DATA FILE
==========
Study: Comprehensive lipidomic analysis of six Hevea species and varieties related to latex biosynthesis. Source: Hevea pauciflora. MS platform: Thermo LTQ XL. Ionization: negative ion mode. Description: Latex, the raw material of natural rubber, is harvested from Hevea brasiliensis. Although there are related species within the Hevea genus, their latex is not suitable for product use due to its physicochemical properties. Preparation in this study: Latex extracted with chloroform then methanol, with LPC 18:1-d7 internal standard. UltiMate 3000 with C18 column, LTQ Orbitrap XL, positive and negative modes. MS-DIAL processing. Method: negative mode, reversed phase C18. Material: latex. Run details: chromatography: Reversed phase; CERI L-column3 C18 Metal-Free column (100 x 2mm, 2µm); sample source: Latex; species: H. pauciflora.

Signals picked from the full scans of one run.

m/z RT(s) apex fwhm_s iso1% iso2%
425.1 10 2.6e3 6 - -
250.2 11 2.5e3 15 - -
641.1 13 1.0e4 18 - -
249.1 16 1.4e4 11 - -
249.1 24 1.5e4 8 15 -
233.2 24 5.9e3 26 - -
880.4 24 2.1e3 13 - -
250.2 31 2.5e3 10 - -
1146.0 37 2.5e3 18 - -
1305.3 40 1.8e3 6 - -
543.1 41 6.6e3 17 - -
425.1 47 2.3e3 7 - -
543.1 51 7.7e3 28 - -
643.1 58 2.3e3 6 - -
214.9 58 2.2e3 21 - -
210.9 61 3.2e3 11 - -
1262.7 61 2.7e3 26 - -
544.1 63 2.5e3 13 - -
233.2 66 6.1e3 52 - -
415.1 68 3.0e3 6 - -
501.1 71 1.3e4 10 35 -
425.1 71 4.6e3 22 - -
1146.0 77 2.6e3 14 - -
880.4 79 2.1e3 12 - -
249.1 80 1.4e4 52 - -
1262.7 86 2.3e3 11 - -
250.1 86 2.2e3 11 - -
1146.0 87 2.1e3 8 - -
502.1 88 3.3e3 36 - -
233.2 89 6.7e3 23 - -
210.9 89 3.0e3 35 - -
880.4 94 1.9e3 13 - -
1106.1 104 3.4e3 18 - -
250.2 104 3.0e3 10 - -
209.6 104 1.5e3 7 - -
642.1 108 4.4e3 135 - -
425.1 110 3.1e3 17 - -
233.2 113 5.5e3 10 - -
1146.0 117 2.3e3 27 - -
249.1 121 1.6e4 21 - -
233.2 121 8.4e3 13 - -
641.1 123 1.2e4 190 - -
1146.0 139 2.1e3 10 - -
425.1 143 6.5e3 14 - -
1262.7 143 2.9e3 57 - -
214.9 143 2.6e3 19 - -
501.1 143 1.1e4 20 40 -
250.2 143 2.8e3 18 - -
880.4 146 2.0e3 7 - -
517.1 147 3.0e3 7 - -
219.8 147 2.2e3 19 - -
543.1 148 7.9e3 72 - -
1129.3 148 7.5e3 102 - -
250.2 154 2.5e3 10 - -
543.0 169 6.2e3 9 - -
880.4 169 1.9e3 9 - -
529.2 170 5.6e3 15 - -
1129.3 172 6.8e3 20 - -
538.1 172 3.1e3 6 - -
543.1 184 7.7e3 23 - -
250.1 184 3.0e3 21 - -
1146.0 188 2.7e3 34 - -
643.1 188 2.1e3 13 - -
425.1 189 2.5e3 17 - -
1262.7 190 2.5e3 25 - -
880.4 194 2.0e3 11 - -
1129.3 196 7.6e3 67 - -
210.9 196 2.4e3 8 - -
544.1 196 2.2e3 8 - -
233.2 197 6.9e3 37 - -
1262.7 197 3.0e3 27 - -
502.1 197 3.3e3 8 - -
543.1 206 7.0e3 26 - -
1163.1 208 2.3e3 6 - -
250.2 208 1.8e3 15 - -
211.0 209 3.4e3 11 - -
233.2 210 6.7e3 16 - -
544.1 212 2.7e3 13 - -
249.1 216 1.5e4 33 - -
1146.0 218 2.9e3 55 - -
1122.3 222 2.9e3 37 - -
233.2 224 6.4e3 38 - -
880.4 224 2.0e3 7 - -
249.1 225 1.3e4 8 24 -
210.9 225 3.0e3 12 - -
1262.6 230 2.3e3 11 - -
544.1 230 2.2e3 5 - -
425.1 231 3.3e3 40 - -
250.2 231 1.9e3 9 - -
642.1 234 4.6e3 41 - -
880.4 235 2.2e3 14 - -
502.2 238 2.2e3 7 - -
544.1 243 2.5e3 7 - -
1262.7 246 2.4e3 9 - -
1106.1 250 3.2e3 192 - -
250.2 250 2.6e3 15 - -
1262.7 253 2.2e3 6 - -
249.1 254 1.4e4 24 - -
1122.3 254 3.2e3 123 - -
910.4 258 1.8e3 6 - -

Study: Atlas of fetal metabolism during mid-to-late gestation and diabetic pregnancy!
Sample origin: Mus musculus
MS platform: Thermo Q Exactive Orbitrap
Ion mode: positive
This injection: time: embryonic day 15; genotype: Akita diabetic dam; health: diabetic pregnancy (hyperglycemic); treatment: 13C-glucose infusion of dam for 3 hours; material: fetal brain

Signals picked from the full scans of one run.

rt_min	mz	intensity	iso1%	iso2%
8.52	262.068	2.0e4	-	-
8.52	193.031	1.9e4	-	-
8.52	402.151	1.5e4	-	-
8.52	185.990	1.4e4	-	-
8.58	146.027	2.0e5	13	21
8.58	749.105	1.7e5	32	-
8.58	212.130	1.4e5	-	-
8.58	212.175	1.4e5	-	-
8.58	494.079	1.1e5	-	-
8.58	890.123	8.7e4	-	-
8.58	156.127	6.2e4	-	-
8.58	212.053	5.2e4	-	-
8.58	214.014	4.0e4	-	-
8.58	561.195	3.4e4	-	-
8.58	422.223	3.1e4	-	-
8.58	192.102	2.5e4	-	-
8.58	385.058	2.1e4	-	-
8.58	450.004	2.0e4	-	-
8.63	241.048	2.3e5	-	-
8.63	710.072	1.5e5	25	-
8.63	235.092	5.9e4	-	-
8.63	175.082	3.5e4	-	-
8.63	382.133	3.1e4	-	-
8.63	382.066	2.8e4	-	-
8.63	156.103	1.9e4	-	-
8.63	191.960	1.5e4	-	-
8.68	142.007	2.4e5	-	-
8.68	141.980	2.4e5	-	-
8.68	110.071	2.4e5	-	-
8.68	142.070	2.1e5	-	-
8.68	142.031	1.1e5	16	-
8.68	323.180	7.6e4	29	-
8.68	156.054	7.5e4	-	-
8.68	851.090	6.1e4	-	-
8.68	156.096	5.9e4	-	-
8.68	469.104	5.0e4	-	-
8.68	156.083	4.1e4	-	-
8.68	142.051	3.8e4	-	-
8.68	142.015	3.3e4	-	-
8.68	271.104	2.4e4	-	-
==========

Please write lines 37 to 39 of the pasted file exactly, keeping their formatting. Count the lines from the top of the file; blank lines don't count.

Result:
250.2 104 3.0e3 10 - -
209.6 104 1.5e3 7 - -
642.1 108 4.4e3 135 - -